This is according to a poll which sees only 6 per cent of the public wanting the economy to go back how it used to be.
It’s come about as trade unions, business groups and religious and civic leaders unite in calling for a fairer financial recovery.
Around 350 influential figures are wanting a “fairer and greener” economic rebuilding, as Britain starts to ease out of lockdown.
Some of these include the former head of the civil service Bob Kerslake, the former archbishop of Canterbury Rowan Williams, the heads of the Trades Union Congress, Confederation of British Industry and the British Chambers of Commerce
They all believe there is no going back to the past.
The reason for being so vocal is down to the fact a recent YouGov poll has shown that 31 per cent of people want to see big changes in the way the economy is run coming out of the crisis.
Furthermore, 28 per cent are wanting to see moderate changes and only 6 per cent of people want to see no changes.
Boris Johnson and Rishi Sunak
It also showed 44 per cent of people were pessimistic when they thought about the future of the economy, while only 27 per cent were optimistic.
Forty-nine percent thought the crisis had made inequality worse.
Lord Kerslake, Labour Peer said: “As the country begins to emerge from the crisis, it is becoming clear that people want a better future, not simply to return to where we were before.”
A pedestrian wearing a face mask walks past a Primark store on Oxford Street
“As with big crises in the past – from wars to the Great Depression – it was universally agreed that there was no going back.”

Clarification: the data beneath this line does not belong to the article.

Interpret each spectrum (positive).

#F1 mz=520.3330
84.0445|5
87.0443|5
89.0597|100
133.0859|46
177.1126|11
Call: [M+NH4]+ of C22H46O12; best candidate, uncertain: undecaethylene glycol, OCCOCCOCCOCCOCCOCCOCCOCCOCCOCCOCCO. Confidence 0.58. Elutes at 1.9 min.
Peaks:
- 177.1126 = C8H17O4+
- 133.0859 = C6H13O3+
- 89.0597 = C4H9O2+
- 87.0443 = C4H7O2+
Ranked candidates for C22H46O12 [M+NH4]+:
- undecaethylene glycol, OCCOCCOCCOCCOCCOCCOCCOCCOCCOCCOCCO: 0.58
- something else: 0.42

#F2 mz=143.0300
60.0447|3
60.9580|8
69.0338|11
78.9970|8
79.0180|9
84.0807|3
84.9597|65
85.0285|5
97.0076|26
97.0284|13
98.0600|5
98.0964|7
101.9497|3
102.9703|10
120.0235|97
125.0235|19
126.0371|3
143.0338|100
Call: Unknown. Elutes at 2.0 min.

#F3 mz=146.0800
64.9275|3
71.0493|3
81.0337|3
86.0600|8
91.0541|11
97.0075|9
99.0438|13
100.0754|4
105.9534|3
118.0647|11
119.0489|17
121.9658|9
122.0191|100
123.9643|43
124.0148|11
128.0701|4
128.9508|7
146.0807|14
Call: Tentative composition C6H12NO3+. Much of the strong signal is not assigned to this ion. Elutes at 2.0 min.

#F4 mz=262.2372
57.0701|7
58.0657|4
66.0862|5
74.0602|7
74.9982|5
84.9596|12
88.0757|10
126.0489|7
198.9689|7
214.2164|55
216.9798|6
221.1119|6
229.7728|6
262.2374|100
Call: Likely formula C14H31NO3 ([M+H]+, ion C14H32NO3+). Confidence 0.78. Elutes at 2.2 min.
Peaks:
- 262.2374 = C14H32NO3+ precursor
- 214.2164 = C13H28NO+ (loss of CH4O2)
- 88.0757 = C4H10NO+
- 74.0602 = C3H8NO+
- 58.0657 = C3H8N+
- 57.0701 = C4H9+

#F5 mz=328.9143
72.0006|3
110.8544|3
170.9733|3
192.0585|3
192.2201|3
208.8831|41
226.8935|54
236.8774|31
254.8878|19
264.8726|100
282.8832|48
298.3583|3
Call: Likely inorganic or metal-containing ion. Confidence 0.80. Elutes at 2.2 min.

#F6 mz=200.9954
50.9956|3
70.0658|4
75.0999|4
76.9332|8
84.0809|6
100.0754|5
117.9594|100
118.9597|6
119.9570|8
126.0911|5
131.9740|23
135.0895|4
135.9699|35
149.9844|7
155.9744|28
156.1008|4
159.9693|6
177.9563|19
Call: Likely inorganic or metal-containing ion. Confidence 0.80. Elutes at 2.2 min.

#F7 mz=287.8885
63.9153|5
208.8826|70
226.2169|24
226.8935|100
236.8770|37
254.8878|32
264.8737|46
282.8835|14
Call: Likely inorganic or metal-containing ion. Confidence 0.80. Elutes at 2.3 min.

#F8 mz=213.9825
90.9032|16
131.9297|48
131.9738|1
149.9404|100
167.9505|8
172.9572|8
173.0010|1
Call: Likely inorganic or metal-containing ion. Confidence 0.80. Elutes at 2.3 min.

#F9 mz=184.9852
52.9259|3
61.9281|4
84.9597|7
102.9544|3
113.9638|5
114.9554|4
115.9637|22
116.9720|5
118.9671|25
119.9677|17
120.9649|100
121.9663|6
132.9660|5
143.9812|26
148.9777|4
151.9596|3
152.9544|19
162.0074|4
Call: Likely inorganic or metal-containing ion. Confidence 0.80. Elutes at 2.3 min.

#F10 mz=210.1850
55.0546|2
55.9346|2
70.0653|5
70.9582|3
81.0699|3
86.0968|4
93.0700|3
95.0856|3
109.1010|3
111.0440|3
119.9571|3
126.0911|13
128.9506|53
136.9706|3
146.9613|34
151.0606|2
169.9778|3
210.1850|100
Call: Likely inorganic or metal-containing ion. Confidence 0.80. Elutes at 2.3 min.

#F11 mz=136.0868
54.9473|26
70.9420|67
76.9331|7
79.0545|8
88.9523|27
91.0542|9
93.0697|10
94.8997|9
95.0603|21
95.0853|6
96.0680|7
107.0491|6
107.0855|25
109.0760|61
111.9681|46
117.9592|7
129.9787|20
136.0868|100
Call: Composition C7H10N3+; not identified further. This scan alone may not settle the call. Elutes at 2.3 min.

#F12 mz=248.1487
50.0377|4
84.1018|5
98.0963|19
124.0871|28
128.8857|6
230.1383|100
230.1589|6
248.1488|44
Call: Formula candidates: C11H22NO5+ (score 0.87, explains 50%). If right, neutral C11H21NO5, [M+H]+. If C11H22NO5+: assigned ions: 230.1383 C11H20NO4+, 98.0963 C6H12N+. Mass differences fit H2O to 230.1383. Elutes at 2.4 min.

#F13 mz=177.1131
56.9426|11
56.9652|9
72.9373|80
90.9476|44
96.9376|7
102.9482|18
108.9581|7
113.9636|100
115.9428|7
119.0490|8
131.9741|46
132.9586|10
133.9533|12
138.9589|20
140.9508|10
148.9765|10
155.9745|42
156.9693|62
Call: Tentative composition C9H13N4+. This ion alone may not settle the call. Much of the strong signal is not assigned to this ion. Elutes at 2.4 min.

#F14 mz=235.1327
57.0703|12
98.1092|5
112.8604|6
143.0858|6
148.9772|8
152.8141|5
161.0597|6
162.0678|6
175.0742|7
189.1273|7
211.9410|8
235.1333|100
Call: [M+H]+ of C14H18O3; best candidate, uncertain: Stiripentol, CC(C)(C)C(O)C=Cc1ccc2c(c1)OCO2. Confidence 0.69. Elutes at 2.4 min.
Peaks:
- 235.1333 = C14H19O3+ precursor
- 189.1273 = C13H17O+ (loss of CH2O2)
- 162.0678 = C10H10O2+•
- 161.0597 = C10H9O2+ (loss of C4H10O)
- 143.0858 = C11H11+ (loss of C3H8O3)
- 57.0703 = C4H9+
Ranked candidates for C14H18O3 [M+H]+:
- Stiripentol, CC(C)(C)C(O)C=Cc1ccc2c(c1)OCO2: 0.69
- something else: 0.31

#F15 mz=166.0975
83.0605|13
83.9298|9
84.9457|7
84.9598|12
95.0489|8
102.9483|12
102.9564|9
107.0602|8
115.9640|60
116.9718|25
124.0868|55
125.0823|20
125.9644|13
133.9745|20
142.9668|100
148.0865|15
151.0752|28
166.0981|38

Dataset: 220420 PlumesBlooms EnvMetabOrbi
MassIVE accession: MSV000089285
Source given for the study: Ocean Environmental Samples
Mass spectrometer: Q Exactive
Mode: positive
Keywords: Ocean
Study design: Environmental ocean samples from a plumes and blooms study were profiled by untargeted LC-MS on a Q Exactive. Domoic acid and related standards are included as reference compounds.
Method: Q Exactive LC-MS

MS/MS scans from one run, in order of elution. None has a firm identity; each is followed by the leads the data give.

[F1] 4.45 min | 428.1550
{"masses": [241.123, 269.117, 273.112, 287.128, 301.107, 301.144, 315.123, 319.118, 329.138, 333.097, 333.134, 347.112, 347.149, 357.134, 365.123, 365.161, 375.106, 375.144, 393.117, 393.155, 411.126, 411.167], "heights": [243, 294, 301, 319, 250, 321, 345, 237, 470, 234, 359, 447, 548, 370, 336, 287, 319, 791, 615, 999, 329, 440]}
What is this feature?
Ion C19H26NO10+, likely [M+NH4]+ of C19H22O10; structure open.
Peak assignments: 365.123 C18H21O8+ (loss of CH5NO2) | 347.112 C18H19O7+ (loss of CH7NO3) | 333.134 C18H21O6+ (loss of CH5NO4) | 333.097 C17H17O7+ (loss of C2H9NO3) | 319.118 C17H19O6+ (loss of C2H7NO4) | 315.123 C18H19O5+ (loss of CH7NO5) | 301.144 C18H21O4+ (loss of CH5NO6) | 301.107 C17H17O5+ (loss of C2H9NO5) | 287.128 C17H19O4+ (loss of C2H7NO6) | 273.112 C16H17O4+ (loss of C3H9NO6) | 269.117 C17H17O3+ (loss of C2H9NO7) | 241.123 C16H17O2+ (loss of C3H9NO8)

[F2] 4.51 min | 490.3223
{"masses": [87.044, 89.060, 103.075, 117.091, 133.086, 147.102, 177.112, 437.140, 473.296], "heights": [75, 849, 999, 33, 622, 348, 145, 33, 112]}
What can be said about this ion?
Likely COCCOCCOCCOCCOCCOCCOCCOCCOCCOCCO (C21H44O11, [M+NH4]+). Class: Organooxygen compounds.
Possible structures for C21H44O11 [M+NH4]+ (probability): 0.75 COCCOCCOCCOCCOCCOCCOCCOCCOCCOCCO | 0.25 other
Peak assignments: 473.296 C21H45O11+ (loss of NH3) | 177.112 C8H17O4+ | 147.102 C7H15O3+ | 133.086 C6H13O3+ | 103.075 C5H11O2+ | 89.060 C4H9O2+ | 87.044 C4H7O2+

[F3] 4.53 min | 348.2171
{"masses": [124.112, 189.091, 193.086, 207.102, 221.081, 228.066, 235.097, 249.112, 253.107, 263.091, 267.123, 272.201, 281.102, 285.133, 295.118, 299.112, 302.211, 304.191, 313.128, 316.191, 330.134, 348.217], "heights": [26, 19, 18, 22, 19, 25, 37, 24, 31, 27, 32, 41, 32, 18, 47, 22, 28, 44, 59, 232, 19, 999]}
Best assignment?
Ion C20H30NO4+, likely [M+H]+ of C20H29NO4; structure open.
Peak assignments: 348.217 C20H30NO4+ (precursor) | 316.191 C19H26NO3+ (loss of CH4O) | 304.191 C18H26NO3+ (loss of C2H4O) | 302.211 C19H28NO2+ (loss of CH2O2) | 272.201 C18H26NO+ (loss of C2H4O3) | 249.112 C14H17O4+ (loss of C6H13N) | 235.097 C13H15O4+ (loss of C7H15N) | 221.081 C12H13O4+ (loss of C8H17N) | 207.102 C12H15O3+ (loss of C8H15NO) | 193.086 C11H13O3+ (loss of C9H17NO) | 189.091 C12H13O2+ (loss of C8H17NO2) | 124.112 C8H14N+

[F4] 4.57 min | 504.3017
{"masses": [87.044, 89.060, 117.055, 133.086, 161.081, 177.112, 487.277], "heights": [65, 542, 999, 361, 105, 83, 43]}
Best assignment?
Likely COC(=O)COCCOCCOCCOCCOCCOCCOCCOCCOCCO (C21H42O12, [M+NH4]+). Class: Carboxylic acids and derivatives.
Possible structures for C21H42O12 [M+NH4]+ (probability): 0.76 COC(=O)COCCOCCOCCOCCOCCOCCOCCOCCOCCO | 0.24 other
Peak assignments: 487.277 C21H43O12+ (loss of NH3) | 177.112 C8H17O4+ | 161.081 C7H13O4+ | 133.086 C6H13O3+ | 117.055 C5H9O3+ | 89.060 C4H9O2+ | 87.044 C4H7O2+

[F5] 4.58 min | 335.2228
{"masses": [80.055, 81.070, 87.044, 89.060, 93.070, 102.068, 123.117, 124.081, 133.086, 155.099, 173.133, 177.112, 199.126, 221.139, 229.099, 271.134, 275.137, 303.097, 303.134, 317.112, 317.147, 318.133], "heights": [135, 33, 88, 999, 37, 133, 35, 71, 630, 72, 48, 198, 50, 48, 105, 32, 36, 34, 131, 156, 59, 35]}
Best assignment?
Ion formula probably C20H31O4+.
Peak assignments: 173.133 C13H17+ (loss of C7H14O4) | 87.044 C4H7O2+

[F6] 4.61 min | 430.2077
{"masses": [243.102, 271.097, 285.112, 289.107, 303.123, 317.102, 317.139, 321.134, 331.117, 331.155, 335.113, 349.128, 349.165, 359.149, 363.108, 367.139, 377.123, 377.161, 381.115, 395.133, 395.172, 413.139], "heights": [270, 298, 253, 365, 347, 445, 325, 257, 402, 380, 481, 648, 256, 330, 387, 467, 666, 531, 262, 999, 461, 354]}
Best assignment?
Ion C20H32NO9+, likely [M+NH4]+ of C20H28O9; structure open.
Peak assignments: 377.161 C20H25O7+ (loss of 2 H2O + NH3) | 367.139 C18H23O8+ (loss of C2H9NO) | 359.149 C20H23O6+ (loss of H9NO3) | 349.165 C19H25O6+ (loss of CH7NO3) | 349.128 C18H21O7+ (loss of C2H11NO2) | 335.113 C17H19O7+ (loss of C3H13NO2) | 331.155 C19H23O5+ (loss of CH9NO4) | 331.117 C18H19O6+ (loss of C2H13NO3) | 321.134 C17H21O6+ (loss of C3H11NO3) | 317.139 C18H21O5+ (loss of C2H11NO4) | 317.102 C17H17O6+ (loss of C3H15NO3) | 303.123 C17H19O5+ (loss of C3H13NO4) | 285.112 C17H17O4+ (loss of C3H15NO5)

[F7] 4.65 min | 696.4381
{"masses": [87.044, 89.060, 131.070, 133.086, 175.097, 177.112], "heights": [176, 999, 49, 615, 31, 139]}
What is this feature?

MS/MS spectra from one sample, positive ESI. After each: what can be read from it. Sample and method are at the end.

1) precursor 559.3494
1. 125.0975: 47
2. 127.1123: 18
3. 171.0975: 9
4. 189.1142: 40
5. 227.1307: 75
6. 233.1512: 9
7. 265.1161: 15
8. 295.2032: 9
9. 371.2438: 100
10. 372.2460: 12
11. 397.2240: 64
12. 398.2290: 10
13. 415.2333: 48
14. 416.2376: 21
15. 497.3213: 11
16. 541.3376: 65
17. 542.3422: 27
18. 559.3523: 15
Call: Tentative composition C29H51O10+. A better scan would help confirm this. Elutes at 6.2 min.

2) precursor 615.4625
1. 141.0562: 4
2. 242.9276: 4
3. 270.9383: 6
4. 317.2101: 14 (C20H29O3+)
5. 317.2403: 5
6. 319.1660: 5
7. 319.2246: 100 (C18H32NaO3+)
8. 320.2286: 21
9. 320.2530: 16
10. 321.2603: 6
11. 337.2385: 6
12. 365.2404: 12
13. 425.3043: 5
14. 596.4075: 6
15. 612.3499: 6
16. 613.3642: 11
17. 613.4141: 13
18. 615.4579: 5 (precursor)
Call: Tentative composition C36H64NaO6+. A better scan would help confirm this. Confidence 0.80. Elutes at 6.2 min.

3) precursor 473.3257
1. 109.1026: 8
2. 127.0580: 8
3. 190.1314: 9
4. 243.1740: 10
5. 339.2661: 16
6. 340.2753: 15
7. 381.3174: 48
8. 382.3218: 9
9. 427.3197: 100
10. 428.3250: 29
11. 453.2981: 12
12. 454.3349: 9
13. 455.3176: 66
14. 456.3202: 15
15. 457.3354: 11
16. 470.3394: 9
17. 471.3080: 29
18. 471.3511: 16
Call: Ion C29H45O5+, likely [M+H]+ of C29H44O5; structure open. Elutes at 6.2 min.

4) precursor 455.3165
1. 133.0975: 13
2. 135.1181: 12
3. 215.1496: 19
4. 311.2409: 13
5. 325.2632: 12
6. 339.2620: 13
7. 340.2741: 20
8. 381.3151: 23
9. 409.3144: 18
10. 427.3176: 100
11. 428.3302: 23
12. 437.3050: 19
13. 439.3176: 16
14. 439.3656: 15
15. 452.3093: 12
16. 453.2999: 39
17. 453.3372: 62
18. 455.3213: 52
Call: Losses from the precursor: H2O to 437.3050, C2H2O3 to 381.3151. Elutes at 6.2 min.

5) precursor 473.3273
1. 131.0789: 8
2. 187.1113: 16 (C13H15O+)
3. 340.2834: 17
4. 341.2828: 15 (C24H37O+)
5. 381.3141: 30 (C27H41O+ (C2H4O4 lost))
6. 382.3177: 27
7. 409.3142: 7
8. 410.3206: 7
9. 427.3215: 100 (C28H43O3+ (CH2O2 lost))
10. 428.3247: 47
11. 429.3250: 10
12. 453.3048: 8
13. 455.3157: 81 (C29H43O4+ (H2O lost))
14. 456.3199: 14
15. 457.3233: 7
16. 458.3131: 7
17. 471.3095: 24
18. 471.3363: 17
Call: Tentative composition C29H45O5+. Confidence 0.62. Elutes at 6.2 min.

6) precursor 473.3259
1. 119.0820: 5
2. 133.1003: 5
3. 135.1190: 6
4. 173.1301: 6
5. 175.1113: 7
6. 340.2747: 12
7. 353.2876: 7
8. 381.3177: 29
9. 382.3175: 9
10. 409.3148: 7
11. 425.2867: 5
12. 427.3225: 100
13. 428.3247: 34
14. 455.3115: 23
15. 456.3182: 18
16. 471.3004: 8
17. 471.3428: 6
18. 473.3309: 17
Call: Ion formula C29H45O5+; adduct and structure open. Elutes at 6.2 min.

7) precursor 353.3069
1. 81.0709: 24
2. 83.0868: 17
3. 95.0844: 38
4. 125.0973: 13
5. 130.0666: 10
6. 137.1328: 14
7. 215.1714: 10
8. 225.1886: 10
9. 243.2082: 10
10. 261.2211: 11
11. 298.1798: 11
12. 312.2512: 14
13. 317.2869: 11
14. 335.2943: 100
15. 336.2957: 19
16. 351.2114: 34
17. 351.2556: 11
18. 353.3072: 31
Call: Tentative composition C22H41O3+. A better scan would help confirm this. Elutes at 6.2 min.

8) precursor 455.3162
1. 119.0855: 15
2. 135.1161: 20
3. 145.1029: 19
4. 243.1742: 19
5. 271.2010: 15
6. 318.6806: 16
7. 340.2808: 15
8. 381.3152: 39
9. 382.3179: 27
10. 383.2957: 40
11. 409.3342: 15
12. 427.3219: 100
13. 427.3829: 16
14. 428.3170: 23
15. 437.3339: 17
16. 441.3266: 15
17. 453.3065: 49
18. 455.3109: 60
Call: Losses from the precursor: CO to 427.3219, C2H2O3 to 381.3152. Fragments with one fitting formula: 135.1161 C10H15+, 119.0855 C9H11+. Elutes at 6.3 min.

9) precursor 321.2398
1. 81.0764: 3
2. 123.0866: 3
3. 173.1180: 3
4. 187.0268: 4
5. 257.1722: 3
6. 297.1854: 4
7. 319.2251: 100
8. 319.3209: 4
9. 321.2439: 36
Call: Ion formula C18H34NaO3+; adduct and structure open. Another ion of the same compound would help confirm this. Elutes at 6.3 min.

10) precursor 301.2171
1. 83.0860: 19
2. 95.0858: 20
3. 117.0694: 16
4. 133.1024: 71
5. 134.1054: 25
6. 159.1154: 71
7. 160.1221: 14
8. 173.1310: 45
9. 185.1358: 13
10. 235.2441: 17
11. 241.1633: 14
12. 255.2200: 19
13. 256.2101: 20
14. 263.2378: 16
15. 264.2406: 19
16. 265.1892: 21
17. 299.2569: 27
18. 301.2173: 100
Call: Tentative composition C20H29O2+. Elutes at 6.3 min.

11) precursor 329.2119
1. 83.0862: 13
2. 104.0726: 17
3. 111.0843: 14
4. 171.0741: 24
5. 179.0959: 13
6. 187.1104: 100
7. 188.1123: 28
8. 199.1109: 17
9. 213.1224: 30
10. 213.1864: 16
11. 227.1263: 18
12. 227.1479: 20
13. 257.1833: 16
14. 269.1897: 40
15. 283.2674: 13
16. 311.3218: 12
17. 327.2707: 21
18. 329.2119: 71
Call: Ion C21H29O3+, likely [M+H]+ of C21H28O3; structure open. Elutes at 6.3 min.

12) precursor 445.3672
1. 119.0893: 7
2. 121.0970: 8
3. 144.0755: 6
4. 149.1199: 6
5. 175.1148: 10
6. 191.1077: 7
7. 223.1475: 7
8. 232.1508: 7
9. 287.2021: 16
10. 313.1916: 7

“And so we have to ask deep questions about what kind of society and economy we now want to build.”
“The moment we are in is a challenge to us all: to governments, businesses, civil society and citizens. But it is a challenge to which, together, we can rise and build something better.”
The research, commissioned by the New Economics Foundation, was released at the launch of their “Build Back Better” campaign.
Bars re-opening in Britain
Other signatories include:
David Walker, the bishop of Manchester
Rose Hudson-Wilkin, the bishop of Dover
Senior rabbi Laura Janner-Klausner
The heads of Oxfam, Shelter, Save the Children, the Trussell Trust, Greenpeace and Friends of the Earth. Frances Morris, director of the Tate Modern, has also signed up in a personal capacity.
Matt Hancock, Health Secretary
It’s a campaign which is also calling for more funding for the NHS, Social as well as tackling inequality and creating good jobs, in particular, for young people.
Whilst reducing the risk of future pandemics and climate emergencies.
Miatta Fahnbulleh, chief executive of the New Economics Foundation, said: “The crisis has revealed a number of harsh truths – that our health and social care services had been under-resourced, and that longstanding inequalities have left too many people vulnerable.
But we have seen what can be achieved when we are faced with a crisis – the government can spend wisely, at speed and at scale.”
It comes as the Labour party leader, Keir Starmer, directly challenged the prime minister on his pledge to spend billions on the country’s economic recovery, considering the scale of “inaction and broken promises” in the last 10 years of Conservative power.